Fare-jumping: A $31 million problem or an inconvenience?By
Every few months, the MTA rolls out another report on the revenue lost to fare-jumping, and every few months, the same report leads to a bunch of outrage. How could the MTA give up so much fare revenue? Why aren’t more cops patrolling the stations? This is why we can’t trust the authority do anything properly. And over and over and over again.
This year’s story rings true to form. After finding that the MTA lost approximately $27 million to fare-jumpers in 2009, a report covering 2010 found $31 million in lost revenue due to fare-beaters in 2010. According to coverage of the report, fare-jumpers entered the system in 2009 18.5 million times without paying. That’s 50,684 per day, and cops handed out 120,000 summonses all year.
Per The Daily News, turnstile-hopping seems to be the rare case where crime does pay. As The Daily News notes, a fare-jumper who gets caught just once every six weeks would gain money. Six 7-day MetroCards cost $174 while the summons sets them back $100. This year, with the economy stagnant and the fares up over early 2010, the MTA estimates that’s 1.5 percent of riders jumped the fare as compared with 0.9 percent last year.
Pete Donohue had more on the MTA’s response:
The MTA said the report – presented at a transportation think tank’s conference this year – was not an official document. Average weekday ridership is about 5.4 million.
“New York City Transit takes fare evasion very seriously and is continually working with the NYPD on cost-effective strategies to combat it, such as targeting high-incidence locations and placing cameras in key areas,” MTA spokeswoman Deirdre Parker said.
She said transit cops have made 12,468 arrests for fare evasion this year, up 5.5% from the same time last year. Officers have issued 37,825 summonses to evaders this year, a 1.7% increase from the same period in 2010.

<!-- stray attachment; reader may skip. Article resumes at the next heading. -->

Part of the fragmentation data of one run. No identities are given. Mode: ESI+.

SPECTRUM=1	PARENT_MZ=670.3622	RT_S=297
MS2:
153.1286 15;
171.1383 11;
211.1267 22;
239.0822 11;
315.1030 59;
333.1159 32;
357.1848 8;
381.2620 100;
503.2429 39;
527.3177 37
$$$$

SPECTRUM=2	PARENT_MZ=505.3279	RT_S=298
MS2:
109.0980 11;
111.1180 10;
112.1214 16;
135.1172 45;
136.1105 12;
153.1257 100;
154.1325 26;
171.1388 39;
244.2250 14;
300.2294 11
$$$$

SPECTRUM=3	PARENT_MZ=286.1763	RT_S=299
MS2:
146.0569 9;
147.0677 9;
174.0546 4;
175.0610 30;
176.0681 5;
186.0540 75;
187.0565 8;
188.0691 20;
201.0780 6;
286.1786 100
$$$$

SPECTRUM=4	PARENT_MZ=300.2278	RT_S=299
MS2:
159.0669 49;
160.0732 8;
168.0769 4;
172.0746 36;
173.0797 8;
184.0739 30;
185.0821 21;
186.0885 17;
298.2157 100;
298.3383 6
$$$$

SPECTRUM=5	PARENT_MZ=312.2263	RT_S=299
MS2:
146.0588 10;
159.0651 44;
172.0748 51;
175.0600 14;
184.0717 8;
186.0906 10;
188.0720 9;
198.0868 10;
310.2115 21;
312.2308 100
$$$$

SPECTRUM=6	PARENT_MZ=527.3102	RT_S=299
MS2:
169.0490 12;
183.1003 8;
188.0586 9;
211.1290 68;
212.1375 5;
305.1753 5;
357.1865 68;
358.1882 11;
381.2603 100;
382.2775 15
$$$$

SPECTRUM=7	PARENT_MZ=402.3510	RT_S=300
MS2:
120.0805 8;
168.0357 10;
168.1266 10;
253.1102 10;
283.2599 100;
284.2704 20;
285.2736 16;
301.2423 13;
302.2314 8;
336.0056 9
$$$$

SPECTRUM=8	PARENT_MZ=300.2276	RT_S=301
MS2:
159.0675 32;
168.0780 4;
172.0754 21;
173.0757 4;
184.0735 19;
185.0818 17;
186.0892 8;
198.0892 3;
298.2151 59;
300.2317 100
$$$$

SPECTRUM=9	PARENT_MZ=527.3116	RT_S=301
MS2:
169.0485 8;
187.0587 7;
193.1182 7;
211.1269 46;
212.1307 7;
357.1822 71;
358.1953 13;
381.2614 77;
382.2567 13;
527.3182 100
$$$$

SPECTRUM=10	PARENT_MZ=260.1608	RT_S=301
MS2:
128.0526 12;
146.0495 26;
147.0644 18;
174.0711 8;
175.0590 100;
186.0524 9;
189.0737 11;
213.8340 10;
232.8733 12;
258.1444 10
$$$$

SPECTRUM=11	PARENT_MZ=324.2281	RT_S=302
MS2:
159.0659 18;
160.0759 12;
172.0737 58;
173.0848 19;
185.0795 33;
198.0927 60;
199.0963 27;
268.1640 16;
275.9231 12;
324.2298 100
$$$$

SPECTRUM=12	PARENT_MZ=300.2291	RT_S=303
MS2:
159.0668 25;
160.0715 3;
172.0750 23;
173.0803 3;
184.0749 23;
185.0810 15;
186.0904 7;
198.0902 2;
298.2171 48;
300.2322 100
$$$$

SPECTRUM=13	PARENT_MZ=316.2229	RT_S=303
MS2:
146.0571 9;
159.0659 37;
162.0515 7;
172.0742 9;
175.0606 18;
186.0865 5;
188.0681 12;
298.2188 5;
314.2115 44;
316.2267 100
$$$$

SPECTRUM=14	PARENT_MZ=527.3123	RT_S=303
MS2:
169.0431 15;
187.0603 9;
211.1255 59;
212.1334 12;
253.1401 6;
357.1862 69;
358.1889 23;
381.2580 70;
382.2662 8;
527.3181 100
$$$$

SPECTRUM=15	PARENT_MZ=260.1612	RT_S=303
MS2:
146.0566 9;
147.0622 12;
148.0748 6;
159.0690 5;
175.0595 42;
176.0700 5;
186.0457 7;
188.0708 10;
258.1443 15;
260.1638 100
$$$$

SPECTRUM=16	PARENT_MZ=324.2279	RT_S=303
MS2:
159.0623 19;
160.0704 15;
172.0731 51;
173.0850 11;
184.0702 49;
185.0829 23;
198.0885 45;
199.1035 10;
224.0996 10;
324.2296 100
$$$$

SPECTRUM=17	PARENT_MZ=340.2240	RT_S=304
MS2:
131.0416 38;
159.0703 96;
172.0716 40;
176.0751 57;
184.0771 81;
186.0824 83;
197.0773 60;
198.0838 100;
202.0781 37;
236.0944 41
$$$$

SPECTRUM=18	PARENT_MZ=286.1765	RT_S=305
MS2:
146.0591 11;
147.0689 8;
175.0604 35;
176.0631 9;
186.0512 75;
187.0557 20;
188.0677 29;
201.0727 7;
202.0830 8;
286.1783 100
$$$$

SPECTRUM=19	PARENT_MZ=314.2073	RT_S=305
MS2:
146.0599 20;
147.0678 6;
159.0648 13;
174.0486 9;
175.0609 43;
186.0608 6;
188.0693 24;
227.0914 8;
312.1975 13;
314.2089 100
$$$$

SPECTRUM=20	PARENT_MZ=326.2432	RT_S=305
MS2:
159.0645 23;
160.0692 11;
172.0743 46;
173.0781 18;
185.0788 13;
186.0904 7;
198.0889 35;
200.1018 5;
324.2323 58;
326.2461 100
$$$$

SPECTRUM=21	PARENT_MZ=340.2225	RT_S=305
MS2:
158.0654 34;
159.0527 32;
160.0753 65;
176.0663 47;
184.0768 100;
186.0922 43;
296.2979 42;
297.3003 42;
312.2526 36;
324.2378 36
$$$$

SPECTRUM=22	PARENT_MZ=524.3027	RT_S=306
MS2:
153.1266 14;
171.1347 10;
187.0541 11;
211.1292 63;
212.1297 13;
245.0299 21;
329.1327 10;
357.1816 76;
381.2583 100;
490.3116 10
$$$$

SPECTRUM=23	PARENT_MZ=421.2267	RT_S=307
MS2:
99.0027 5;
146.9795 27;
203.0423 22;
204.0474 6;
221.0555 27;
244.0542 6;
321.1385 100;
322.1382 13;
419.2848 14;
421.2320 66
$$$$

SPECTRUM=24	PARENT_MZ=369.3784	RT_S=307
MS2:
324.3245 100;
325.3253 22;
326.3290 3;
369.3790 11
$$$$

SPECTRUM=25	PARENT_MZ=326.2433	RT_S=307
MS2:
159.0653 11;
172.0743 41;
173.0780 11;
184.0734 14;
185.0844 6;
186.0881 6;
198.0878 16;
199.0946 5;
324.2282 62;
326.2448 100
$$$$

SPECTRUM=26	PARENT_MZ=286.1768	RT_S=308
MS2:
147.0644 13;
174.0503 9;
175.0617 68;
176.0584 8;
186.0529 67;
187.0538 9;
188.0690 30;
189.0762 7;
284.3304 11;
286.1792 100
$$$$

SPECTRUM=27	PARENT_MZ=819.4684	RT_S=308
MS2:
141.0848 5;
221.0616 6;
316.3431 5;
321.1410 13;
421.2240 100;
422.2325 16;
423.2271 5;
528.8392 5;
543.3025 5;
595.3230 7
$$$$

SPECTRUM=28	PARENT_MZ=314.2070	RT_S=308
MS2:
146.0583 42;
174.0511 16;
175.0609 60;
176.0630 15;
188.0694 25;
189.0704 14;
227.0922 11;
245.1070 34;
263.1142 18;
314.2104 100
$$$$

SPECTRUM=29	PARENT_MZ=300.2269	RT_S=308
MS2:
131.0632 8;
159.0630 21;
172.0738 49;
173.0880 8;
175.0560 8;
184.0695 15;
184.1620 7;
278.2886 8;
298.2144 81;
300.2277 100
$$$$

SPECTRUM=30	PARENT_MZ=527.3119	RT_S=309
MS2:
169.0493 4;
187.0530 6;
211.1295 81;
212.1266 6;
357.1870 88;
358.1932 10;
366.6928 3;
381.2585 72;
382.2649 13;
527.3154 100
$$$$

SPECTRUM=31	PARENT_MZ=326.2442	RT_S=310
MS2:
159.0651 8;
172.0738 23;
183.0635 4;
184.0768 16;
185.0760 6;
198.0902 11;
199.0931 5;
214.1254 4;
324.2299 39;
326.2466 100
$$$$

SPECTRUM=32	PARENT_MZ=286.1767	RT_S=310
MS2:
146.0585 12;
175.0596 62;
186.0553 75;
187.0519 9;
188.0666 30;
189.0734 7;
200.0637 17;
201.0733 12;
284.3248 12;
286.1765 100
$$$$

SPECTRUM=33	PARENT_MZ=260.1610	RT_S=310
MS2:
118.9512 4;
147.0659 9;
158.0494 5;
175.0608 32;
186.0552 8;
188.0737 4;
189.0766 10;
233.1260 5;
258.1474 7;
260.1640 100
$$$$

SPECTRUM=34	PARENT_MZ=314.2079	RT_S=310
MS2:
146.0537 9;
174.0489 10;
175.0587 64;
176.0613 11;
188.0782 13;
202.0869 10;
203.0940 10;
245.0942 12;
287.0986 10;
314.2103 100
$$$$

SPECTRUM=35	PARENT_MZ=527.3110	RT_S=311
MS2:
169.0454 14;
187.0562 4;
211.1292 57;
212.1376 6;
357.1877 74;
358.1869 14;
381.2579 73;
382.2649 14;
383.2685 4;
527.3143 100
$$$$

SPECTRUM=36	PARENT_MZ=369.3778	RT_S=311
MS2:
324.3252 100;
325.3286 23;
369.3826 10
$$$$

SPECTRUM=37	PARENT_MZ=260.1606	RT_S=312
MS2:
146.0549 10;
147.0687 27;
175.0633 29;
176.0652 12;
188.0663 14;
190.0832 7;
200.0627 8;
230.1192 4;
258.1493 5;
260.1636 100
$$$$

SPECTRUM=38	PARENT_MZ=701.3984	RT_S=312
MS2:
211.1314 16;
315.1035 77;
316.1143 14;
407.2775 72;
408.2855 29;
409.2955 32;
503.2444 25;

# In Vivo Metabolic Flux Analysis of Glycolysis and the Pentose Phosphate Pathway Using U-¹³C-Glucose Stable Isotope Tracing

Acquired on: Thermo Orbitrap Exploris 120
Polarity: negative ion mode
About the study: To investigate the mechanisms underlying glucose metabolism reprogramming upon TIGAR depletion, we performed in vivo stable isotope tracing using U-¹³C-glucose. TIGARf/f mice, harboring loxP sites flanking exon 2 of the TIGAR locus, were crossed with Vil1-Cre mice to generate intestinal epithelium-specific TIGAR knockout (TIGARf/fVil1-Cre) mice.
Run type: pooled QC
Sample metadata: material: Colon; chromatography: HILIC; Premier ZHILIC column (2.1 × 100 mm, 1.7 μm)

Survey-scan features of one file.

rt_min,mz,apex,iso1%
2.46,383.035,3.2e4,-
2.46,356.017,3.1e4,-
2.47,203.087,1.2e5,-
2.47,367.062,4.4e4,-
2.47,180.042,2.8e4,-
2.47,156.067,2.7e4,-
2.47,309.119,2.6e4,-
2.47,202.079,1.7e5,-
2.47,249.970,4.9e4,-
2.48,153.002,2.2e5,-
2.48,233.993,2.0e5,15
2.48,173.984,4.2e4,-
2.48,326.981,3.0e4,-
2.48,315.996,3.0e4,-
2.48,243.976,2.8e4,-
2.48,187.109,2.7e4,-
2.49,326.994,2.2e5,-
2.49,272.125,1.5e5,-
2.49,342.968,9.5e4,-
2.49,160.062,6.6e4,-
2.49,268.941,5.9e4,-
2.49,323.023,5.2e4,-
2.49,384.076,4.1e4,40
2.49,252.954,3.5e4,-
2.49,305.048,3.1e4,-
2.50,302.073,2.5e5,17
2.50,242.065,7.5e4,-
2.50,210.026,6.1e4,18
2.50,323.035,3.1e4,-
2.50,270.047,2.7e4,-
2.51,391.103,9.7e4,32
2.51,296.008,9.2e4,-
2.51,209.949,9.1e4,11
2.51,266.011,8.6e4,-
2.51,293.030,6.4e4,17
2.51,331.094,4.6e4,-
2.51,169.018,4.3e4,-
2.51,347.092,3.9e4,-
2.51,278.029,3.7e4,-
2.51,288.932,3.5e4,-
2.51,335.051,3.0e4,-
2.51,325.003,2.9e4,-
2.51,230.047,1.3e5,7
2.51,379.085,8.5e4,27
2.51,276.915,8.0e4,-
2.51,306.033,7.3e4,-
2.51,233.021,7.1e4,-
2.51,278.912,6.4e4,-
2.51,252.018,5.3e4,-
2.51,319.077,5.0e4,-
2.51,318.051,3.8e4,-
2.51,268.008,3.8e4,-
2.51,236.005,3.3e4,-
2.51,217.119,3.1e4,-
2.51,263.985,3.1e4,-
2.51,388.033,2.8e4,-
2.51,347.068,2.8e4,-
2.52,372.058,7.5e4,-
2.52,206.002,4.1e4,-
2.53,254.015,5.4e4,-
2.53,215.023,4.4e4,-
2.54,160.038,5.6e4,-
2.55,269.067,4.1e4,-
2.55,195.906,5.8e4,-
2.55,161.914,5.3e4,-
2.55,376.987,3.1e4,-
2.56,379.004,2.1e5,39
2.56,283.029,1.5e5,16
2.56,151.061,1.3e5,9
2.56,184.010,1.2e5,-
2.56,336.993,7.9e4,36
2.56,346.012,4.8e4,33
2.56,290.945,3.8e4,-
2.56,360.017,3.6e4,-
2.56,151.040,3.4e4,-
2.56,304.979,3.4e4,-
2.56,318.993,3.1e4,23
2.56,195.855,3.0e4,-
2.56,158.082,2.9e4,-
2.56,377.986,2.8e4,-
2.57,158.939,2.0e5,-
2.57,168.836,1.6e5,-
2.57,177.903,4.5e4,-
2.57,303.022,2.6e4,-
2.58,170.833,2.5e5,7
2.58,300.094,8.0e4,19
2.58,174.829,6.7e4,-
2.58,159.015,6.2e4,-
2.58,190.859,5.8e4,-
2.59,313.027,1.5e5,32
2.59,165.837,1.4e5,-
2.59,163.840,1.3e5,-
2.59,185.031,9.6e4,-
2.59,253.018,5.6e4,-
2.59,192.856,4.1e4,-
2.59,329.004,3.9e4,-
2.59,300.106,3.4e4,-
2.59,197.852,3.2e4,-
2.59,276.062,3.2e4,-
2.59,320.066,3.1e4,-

Whether or not there is an actual problem, police officers have called upon politicians to raise the fine. A 2009 effort to jack up fare-jumping penalties to $250 went nowhere in Albany, but NYPD officials want a renewed effort. “I think the state legislature should consider raising the fine,” Police Commissioner Ray Kelly said. “It would probably be a good idea.”
What would be a good idea though? Perhaps raising the fine makes sense. If the price is high enough to deter fare-jumping, then the penalty would be ideal. If, as the News says, jumpers get caught on average of once every 6-13 week, it would have to be a substantial fine.
Beyond that though, the MTA and the NYPD probably shouldn’t do much. While the pure numbers sound high — 18.5 million! — in percentage terms, they’re not. As even the News noted, only 1.5 percent of riders are jumping this year. For any business that’s more than an acceptable bleed rate, and it’s tough to tell how much extra revenue one police office at nearly $80,000 a year would net. Perhaps it would make sense, but perhaps it wouldn’t be the best use of police resources.
Basically, fare-jumping is a sunk cost for the MTA. It is the price of doing business in a system that can’t station a cop in 468 stations 24 hours a day, 7 days a week. A higher fine should temper the problem, but anything else is simply overkill.